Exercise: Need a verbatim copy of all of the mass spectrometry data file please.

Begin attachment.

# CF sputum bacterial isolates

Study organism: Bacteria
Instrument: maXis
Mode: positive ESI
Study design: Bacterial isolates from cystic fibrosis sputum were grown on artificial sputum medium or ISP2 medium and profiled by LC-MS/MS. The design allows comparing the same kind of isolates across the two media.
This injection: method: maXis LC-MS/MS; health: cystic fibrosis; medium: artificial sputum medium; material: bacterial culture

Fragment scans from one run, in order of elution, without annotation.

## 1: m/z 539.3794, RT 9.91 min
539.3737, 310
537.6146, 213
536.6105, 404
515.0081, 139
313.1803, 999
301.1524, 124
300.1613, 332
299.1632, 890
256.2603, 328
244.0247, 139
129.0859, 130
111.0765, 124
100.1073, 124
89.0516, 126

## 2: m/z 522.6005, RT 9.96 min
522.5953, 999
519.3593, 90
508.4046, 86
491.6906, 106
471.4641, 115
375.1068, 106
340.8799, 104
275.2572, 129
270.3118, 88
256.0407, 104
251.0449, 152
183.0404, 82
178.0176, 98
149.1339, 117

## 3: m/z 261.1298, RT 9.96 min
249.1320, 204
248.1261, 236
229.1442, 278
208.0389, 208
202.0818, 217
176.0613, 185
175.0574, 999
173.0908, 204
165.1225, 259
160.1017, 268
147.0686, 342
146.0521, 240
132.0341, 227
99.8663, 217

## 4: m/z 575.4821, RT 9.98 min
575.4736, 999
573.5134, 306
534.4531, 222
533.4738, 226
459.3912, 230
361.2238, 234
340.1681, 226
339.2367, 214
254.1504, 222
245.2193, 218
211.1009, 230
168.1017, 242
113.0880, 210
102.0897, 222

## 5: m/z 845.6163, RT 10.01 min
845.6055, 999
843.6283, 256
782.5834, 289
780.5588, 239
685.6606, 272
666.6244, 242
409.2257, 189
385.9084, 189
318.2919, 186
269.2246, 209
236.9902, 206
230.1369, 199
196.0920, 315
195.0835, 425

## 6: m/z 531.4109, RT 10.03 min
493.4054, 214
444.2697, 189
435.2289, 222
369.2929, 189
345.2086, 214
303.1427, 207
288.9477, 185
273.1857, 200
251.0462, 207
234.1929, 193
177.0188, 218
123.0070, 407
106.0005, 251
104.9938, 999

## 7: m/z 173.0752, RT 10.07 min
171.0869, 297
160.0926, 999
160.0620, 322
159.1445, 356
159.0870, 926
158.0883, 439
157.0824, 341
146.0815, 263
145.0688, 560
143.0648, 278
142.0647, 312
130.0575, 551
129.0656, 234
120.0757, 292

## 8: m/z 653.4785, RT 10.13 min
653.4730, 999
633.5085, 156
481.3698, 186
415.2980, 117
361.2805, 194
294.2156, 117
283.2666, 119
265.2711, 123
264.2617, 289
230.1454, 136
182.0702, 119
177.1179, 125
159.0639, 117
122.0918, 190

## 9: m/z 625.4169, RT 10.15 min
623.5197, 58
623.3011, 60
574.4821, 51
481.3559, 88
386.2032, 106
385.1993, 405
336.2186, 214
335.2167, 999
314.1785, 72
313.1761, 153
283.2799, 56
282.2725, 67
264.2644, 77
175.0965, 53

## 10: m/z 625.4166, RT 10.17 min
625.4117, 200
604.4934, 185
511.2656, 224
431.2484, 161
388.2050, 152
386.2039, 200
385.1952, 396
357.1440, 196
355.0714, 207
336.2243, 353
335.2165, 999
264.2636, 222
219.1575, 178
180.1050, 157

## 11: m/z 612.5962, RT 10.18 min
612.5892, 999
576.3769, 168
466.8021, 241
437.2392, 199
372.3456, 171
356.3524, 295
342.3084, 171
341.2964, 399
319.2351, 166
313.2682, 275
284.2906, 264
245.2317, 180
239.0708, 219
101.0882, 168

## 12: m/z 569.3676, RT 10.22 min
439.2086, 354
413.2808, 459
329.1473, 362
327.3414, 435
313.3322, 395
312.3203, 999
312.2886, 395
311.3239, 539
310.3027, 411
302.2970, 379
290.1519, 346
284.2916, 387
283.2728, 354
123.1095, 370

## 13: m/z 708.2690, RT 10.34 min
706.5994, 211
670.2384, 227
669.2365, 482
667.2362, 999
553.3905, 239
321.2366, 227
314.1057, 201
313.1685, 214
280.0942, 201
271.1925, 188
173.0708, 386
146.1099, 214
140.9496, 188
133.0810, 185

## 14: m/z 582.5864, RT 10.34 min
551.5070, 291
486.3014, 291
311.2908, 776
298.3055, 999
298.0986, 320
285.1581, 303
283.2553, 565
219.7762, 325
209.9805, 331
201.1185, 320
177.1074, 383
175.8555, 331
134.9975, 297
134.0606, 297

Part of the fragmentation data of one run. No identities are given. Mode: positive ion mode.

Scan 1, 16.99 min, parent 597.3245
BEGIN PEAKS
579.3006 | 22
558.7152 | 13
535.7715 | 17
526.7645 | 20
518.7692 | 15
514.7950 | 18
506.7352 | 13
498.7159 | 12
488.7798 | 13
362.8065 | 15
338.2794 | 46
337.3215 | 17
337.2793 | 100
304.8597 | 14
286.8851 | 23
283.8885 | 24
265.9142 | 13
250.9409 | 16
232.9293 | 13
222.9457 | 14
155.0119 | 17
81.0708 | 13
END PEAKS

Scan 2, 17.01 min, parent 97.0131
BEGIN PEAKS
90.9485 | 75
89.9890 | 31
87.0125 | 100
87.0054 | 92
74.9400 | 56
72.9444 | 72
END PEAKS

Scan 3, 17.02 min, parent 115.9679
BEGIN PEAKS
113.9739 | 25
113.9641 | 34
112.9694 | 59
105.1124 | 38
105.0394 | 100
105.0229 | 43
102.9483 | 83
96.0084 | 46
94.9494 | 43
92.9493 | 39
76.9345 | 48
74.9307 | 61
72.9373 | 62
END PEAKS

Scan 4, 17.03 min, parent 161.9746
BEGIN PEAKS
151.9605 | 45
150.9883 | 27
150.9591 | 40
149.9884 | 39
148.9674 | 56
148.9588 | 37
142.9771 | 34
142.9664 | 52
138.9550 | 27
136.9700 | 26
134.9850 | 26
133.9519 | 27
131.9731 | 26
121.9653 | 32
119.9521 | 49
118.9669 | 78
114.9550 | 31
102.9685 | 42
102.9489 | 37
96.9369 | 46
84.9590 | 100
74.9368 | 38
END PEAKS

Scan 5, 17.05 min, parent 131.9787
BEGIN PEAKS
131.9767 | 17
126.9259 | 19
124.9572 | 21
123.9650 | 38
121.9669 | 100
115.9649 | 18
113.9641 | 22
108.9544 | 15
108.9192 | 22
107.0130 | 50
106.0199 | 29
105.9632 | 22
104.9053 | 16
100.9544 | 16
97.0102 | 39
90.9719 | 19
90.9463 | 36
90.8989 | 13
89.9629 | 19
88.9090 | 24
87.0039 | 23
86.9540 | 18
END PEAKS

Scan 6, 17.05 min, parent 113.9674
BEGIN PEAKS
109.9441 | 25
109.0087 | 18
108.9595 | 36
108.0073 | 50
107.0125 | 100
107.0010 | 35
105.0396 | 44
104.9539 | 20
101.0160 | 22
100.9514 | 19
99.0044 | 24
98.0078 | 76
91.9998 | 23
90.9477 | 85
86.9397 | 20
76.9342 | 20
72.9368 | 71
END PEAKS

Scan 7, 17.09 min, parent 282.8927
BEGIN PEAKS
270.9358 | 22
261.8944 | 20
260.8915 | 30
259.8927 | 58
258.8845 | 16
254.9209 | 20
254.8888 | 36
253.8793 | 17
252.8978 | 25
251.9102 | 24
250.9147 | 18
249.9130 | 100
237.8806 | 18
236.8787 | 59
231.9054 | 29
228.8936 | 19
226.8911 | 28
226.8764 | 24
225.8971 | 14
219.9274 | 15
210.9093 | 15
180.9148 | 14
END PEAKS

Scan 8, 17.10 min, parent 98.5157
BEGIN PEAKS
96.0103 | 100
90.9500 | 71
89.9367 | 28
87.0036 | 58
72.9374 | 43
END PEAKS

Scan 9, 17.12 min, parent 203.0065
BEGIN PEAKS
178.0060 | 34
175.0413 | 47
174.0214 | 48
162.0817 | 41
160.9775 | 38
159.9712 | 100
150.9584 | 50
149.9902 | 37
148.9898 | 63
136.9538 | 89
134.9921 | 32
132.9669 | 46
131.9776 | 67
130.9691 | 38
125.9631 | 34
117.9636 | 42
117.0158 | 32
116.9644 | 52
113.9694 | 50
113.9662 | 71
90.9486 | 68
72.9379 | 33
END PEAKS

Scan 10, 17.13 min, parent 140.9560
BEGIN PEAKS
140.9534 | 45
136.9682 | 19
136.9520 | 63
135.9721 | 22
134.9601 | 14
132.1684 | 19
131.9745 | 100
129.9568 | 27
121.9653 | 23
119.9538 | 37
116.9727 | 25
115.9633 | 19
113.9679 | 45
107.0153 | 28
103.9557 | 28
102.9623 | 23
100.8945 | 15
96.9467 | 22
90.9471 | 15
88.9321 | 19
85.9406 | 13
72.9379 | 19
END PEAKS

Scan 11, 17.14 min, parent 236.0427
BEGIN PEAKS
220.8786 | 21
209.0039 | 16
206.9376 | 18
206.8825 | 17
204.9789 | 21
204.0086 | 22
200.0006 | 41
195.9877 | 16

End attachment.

# CF sputum bacterial isolates

Study organism: Bacteria
Instrument: maXis
Mode: positive ESI
Study design: Bacterial isolates from cystic fibrosis sputum were grown on artificial sputum medium or ISP2 medium and profiled by LC-MS/MS. The design allows comparing the same kind of isolates across the two media.
This injection: method: maXis LC-MS/MS; health: cystic fibrosis; medium: artificial sputum medium; material: bacterial culture

Fragment scans from one run, in order of elution, without annotation.

## 1: m/z 539.3794, RT 9.91 min
539.3737, 310
537.6146, 213
536.6105, 404
515.0081, 139
313.1803, 999
301.1524, 124
300.1613, 332
299.1632, 890
256.2603, 328
244.0247, 139
129.0859, 130
111.0765, 124
100.1073, 124
89.0516, 126

## 2: m/z 522.6005, RT 9.96 min
522.5953, 999
519.3593, 90
508.4046, 86
491.6906, 106
471.4641, 115
375.1068, 106
340.8799, 104
275.2572, 129
270.3118, 88
256.0407, 104
251.0449, 152
183.0404, 82
178.0176, 98
149.1339, 117

## 3: m/z 261.1298, RT 9.96 min
249.1320, 204
248.1261, 236
229.1442, 278
208.0389, 208
202.0818, 217
176.0613, 185
175.0574, 999
173.0908, 204
165.1225, 259
160.1017, 268
147.0686, 342
146.0521, 240
132.0341, 227
99.8663, 217

## 4: m/z 575.4821, RT 9.98 min
575.4736, 999
573.5134, 306
534.4531, 222
533.4738, 226
459.3912, 230
361.2238, 234
340.1681, 226
339.2367, 214
254.1504, 222
245.2193, 218
211.1009, 230
168.1017, 242
113.0880, 210
102.0897, 222

## 5: m/z 845.6163, RT 10.01 min
845.6055, 999
843.6283, 256
782.5834, 289
780.5588, 239
685.6606, 272
666.6244, 242
409.2257, 189
385.9084, 189
318.2919, 186
269.2246, 209
236.9902, 206
230.1369, 199
196.0920, 315
195.0835, 425

## 6: m/z 531.4109, RT 10.03 min
493.4054, 214
444.2697, 189
435.2289, 222
369.2929, 189
345.2086, 214
303.1427, 207
288.9477, 185
273.1857, 200
251.0462, 207
234.1929, 193
177.0188, 218
123.0070, 407
106.0005, 251
104.9938, 999

## 7: m/z 173.0752, RT 10.07 min
171.0869, 297
160.0926, 999
160.0620, 322
159.1445, 356
159.0870, 926
158.0883, 439
157.0824, 341
146.0815, 263
145.0688, 560
143.0648, 278
142.0647, 312
130.0575, 551
129.0656, 234
120.0757, 292

## 8: m/z 653.4785, RT 10.13 min
653.4730, 999
633.5085, 156
481.3698, 186
415.2980, 117
361.2805, 194
294.2156, 117
283.2666, 119
265.2711, 123
264.2617, 289
230.1454, 136
182.0702, 119
177.1179, 125
159.0639, 117
122.0918, 190

## 9: m/z 625.4169, RT 10.15 min
623.5197, 58
623.3011, 60
574.4821, 51
481.3559, 88
386.2032, 106
385.1993, 405
336.2186, 214
335.2167, 999
314.1785, 72
313.1761, 153
283.2799, 56
282.2725, 67
264.2644, 77
175.0965, 53

## 10: m/z 625.4166, RT 10.17 min
625.4117, 200
604.4934, 185
511.2656, 224
431.2484, 161
388.2050, 152
386.2039, 200
385.1952, 396
357.1440, 196
355.0714, 207
336.2243, 353
335.2165, 999
264.2636, 222
219.1575, 178
180.1050, 157

## 11: m/z 612.5962, RT 10.18 min
612.5892, 999
576.3769, 168
466.8021, 241
437.2392, 199
372.3456, 171
356.3524, 295
342.3084, 171
341.2964, 399
319.2351, 166
313.2682, 275
284.2906, 264
245.2317, 180
239.0708, 219
101.0882, 168

## 12: m/z 569.3676, RT 10.22 min
439.2086, 354
413.2808, 459
329.1473, 362
327.3414, 435
313.3322, 395
312.3203, 999
312.2886, 395
311.3239, 539
310.3027, 411
302.2970, 379
290.1519, 346
284.2916, 387
283.2728, 354
123.1095, 370

## 13: m/z 708.2690, RT 10.34 min
706.5994, 211
670.2384, 227
669.2365, 482
667.2362, 999
553.3905, 239
321.2366, 227
314.1057, 201
313.1685, 214
280.0942, 201
271.1925, 188
173.0708, 386
146.1099, 214
140.9496, 188
133.0810, 185

## 14: m/z 582.5864, RT 10.34 min
551.5070, 291
486.3014, 291
311.2908, 776
298.3055, 999
298.0986, 320
285.1581, 303
283.2553, 565
219.7762, 325
209.9805, 331
201.1185, 320
177.1074, 383
175.8555, 331
134.9975, 297
134.0606, 297

Part of the fragmentation data of one run. No identities are given. Mode: positive ion mode.

Scan 1, 16.99 min, parent 597.3245
BEGIN PEAKS
579.3006 | 22
558.7152 | 13
535.7715 | 17
526.7645 | 20
518.7692 | 15
514.7950 | 18
506.7352 | 13
498.7159 | 12
488.7798 | 13
362.8065 | 15
338.2794 | 46
337.3215 | 17
337.2793 | 100
304.8597 | 14
286.8851 | 23
283.8885 | 24
265.9142 | 13
250.9409 | 16
232.9293 | 13
222.9457 | 14
155.0119 | 17
81.0708 | 13
END PEAKS

Scan 2, 17.01 min, parent 97.0131
BEGIN PEAKS
90.9485 | 75
89.9890 | 31
87.0125 | 100
87.0054 | 92
74.9400 | 56
72.9444 | 72
END PEAKS

Scan 3, 17.02 min, parent 115.9679
BEGIN PEAKS
113.9739 | 25
113.9641 | 34
112.9694 | 59
105.1124 | 38
105.0394 | 100
105.0229 | 43
102.9483 | 83
96.0084 | 46
94.9494 | 43
92.9493 | 39
76.9345 | 48
74.9307 | 61
72.9373 | 62
END PEAKS

Scan 4, 17.03 min, parent 161.9746
BEGIN PEAKS
151.9605 | 45
150.9883 | 27
150.9591 | 40
149.9884 | 39
148.9674 | 56
148.9588 | 37
142.9771 | 34
142.9664 | 52
138.9550 | 27
136.9700 | 26
134.9850 | 26
133.9519 | 27
131.9731 | 26
121.9653 | 32
119.9521 | 49
118.9669 | 78
114.9550 | 31
102.9685 | 42
102.9489 | 37
96.9369 | 46
84.9590 | 100
74.9368 | 38
END PEAKS

Scan 5, 17.05 min, parent 131.9787
BEGIN PEAKS
131.9767 | 17
126.9259 | 19
124.9572 | 21
123.9650 | 38
121.9669 | 100
115.9649 | 18
113.9641 | 22
108.9544 | 15
108.9192 | 22
107.0130 | 50
106.0199 | 29
105.9632 | 22
104.9053 | 16
100.9544 | 16
97.0102 | 39
90.9719 | 19
90.9463 | 36
90.8989 | 13
89.9629 | 19
88.9090 | 24
87.0039 | 23
86.9540 | 18
END PEAKS

Scan 6, 17.05 min, parent 113.9674
BEGIN PEAKS
109.9441 | 25
109.0087 | 18
108.9595 | 36
108.0073 | 50
107.0125 | 100
107.0010 | 35
105.0396 | 44
104.9539 | 20
101.0160 | 22
100.9514 | 19
99.0044 | 24
98.0078 | 76
91.9998 | 23
90.9477 | 85
86.9397 | 20
76.9342 | 20
72.9368 | 71
END PEAKS

Scan 7, 17.09 min, parent 282.8927
BEGIN PEAKS
270.9358 | 22
261.8944 | 20
260.8915 | 30
259.8927 | 58
258.8845 | 16
254.9209 | 20
254.8888 | 36
253.8793 | 17
252.8978 | 25
251.9102 | 24
250.9147 | 18
249.9130 | 100
237.8806 | 18
236.8787 | 59
231.9054 | 29
228.8936 | 19
226.8911 | 28
226.8764 | 24
225.8971 | 14
219.9274 | 15
210.9093 | 15
180.9148 | 14
END PEAKS

Scan 8, 17.10 min, parent 98.5157
BEGIN PEAKS
96.0103 | 100
90.9500 | 71
89.9367 | 28
87.0036 | 58
72.9374 | 43
END PEAKS

Scan 9, 17.12 min, parent 203.0065
BEGIN PEAKS
178.0060 | 34
175.0413 | 47
174.0214 | 48
162.0817 | 41
160.9775 | 38
159.9712 | 100
150.9584 | 50
149.9902 | 37
148.9898 | 63
136.9538 | 89
134.9921 | 32
132.9669 | 46
131.9776 | 67
130.9691 | 38
125.9631 | 34
117.9636 | 42
117.0158 | 32
116.9644 | 52
113.9694 | 50
113.9662 | 71
90.9486 | 68
72.9379 | 33
END PEAKS

Scan 10, 17.13 min, parent 140.9560
BEGIN PEAKS
140.9534 | 45
136.9682 | 19
136.9520 | 63
135.9721 | 22
134.9601 | 14
132.1684 | 19
131.9745 | 100
129.9568 | 27
121.9653 | 23
119.9538 | 37
116.9727 | 25
115.9633 | 19
113.9679 | 45
107.0153 | 28
103.9557 | 28
102.9623 | 23
100.8945 | 15
96.9467 | 22
90.9471 | 15
88.9321 | 19
85.9406 | 13
72.9379 | 19
END PEAKS

Scan 11, 17.14 min, parent 236.0427
BEGIN PEAKS
220.8786 | 21
209.0039 | 16
206.9376 | 18
206.8825 | 17
204.9789 | 21
204.0086 | 22
200.0006 | 41
195.9877 | 16